As I have stressed in presentations to the University community, while the proposals were crafted as carefully as possible before being released, the consultation process was genuine. We expected that the proposals would be improved by feedback received and in my view this is what has been achieved. In particular, the issues raised around support for research students in the Faculty structures have a lot of merit and the DVCs Academic, Professor Toni Downes and Acting DVC RDI Professor Mary Kelly have been working on proposals to address these concerns. I am also confident that we will have a set of good options for a three Faculty structure to be considered by Academic Senate at the end of October.

The higher education sector is now very much more competitive and we need to ensure we can deliver reliable and consistent service to students. This is what we need to get out of the restructure and we will work through this as rapidly as possible so that we can give certainty to staff, bed down the change and be able to concentrate on our teaching, research and engagement.

Updates to CSU staff on the process will be issued over the next few days.

International Comparisons and Global Rankings

Over the last few months I have attended a number of international conferences and events. These were the World Association of Cooperative Education Conference in Japan, an invited presentation to the South African Regional Universities Association Leadership Dialogue in Cape Town and the Talloires Network Steering Committee in New York.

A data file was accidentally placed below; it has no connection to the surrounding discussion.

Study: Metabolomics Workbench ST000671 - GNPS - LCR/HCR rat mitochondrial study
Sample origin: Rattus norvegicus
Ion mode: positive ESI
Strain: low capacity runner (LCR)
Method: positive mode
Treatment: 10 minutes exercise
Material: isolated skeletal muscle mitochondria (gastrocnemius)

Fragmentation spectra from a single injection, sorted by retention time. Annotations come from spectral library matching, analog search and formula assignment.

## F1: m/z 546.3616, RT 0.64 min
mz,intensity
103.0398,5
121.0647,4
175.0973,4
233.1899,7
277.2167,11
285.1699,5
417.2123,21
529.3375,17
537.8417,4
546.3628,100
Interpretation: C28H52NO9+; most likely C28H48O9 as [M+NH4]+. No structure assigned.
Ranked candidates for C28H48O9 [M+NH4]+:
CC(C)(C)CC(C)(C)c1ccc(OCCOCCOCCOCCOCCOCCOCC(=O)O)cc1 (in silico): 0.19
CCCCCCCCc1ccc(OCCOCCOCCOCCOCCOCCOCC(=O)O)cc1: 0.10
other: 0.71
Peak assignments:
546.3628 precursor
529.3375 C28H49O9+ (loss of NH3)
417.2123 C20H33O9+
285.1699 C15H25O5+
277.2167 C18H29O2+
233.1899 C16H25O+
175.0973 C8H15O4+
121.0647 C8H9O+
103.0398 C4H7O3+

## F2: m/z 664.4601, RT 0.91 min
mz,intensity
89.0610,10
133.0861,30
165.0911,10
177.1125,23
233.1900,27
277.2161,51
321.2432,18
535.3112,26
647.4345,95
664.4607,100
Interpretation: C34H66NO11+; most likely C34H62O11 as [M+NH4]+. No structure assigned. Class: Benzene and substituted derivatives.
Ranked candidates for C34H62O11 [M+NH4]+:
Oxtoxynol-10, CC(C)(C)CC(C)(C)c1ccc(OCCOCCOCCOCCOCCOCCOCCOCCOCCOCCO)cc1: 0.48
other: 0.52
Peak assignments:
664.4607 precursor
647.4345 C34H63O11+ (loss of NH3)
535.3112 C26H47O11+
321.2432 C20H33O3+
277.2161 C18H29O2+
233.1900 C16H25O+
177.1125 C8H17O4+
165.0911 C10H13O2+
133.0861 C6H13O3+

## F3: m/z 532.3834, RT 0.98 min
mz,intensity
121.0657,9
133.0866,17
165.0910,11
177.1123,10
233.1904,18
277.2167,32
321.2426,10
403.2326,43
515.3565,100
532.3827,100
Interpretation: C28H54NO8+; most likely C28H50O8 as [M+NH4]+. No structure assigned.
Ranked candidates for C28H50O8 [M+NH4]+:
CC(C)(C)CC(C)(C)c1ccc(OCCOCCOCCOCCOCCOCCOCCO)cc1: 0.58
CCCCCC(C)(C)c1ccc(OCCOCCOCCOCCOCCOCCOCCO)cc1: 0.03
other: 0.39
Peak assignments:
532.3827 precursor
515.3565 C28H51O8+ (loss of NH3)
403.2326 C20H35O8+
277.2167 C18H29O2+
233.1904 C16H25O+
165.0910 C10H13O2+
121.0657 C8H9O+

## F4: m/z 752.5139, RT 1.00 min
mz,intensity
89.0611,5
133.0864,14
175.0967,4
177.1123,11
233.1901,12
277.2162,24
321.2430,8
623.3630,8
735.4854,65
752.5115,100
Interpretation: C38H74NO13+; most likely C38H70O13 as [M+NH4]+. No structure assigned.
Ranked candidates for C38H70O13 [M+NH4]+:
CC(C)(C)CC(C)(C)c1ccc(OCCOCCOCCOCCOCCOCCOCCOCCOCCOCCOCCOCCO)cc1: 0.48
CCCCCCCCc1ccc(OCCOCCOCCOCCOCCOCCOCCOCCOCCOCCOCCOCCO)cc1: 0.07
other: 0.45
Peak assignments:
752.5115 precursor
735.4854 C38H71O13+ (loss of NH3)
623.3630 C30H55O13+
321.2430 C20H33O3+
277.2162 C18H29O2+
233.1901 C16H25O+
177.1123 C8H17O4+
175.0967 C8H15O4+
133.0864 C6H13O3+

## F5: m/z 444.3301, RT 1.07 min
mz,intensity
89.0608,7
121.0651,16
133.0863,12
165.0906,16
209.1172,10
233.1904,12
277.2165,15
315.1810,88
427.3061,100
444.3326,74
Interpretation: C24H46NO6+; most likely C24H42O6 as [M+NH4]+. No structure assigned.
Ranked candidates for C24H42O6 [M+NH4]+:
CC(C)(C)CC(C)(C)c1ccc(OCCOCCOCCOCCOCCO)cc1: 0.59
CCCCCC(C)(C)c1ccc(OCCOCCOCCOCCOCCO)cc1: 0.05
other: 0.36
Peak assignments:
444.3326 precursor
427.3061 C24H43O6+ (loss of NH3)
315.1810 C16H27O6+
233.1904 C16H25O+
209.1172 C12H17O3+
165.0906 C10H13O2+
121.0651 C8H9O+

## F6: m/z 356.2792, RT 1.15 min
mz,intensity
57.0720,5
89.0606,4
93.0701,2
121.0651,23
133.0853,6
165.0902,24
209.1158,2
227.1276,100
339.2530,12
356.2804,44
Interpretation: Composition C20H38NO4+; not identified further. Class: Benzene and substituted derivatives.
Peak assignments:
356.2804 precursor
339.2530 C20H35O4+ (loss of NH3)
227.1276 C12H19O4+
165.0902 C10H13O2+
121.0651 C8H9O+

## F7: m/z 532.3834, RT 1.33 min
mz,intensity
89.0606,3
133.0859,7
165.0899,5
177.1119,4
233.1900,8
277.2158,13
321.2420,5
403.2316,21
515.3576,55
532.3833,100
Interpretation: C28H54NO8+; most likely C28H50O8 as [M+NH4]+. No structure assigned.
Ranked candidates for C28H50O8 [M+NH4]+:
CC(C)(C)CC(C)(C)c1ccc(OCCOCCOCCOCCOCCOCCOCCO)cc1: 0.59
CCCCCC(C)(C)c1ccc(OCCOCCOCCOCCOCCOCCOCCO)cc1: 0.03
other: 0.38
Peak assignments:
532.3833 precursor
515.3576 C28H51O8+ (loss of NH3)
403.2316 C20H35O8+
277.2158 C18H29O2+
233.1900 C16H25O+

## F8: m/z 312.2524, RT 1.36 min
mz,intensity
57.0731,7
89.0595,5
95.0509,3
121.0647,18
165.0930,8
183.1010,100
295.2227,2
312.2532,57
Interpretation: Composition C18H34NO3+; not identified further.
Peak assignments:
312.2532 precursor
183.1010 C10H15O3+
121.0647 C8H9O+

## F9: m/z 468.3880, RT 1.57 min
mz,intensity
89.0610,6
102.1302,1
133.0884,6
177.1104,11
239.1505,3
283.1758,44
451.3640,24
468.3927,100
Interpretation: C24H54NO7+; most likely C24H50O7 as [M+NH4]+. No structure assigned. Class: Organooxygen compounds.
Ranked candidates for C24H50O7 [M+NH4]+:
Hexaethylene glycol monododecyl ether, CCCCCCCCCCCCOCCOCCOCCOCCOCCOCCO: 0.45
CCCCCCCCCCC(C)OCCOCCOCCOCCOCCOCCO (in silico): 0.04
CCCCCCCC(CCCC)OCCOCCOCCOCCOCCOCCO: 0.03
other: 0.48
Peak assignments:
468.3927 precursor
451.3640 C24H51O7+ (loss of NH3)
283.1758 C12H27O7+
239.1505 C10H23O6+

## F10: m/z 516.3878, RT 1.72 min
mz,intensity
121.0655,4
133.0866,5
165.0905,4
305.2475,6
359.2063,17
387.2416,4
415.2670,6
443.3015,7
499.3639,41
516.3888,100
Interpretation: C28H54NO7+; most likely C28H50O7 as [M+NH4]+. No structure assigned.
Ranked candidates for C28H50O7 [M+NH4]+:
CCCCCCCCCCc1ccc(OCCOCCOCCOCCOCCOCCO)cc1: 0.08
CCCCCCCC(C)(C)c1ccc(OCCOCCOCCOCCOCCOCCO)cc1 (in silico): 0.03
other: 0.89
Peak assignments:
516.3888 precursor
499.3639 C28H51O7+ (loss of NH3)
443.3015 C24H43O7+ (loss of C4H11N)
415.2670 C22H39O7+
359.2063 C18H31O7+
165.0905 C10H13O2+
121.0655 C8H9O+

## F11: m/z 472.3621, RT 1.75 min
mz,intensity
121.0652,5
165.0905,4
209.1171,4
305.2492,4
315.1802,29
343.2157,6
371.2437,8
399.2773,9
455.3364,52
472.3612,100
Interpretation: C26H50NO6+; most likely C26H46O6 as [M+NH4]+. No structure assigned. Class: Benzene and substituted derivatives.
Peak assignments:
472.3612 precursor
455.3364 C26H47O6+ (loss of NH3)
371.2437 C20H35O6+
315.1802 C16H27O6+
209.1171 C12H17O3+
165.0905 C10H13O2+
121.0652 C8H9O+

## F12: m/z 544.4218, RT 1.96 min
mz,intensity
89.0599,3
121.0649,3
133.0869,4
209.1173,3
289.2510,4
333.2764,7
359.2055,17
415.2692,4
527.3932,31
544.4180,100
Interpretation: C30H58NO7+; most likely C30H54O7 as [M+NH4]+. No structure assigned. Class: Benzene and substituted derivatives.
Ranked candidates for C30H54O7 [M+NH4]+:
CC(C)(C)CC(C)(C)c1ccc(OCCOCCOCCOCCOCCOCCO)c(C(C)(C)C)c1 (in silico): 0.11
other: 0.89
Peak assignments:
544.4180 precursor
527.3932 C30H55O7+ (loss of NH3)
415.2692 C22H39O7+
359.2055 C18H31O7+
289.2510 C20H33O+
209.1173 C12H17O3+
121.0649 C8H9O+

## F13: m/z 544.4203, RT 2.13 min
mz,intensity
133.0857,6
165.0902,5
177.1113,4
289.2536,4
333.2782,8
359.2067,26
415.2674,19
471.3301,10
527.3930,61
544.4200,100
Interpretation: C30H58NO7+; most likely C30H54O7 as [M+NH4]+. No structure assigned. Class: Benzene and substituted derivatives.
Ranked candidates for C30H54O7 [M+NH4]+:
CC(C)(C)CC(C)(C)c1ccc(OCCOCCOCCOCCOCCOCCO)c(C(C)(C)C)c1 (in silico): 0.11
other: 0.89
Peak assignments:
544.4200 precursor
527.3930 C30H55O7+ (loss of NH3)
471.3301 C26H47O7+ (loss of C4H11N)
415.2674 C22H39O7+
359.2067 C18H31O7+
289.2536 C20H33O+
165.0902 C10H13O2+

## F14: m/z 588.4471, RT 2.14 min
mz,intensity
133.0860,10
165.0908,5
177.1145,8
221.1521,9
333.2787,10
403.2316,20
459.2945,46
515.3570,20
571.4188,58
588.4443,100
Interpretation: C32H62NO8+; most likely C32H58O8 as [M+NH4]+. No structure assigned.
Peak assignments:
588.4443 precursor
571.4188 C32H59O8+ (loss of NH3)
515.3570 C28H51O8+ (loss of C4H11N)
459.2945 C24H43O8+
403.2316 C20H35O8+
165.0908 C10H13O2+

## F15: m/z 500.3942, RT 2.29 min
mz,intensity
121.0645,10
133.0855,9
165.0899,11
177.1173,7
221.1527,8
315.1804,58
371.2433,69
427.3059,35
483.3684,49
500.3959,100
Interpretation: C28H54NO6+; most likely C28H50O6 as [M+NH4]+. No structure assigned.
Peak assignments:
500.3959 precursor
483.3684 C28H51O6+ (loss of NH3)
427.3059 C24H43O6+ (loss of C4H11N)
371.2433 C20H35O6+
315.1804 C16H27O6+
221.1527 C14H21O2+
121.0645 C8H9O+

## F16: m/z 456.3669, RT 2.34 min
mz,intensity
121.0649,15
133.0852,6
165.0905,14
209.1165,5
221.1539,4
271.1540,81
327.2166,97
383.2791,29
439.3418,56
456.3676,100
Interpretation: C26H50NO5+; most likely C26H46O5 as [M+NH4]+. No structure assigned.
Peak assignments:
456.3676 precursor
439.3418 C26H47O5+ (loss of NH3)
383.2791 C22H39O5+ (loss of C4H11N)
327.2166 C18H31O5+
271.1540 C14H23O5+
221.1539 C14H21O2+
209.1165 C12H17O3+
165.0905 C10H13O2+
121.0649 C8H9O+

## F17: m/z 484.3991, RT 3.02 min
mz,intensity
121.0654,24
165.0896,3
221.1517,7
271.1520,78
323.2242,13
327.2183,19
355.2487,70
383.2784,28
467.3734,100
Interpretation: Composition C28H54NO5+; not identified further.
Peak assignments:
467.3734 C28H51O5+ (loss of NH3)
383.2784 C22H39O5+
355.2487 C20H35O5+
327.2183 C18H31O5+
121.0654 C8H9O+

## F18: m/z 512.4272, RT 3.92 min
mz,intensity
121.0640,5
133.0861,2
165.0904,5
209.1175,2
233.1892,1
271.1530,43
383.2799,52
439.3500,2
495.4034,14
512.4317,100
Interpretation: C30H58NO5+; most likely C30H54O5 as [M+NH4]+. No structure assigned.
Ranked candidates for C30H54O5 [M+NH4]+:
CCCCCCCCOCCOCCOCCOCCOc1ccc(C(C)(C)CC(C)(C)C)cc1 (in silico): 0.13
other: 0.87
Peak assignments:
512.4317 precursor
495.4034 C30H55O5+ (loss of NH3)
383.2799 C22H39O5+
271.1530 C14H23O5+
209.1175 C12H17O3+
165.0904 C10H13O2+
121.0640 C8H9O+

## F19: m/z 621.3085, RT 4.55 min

There are several key messages out of these meetings.

  • Universities around the world are facing the same set of issues. In all countries, there is recognition that a well-educated workforce is critical to delivering economic productivity, good health outcomes and reforming the economy to meet environmental sustainability imperatives.
  • Online education is having a profound impact on pedagogy in all universities. Even if some universities have engaged little in this space, they are taking a very active interest now.
  • As access to higher education has expanded there is an international dialogue about the quality of education and research, and what funding models are required to allow universities to effectively meet social needs.
  • There is concern over whether universities are focused on their own selfish interests or are actually devoted to improving their societies and economies.
  • There is also concern about the place of global rankings systems in this and whether they are driving good outcomes. As noted in the previous blog post, the Talloires Network Call to Action in 2014 challenged the rankings providers to consider community engagement as part of their schema and Times Higher Education is considering how this might be done so hopefully we can see some progress on this front.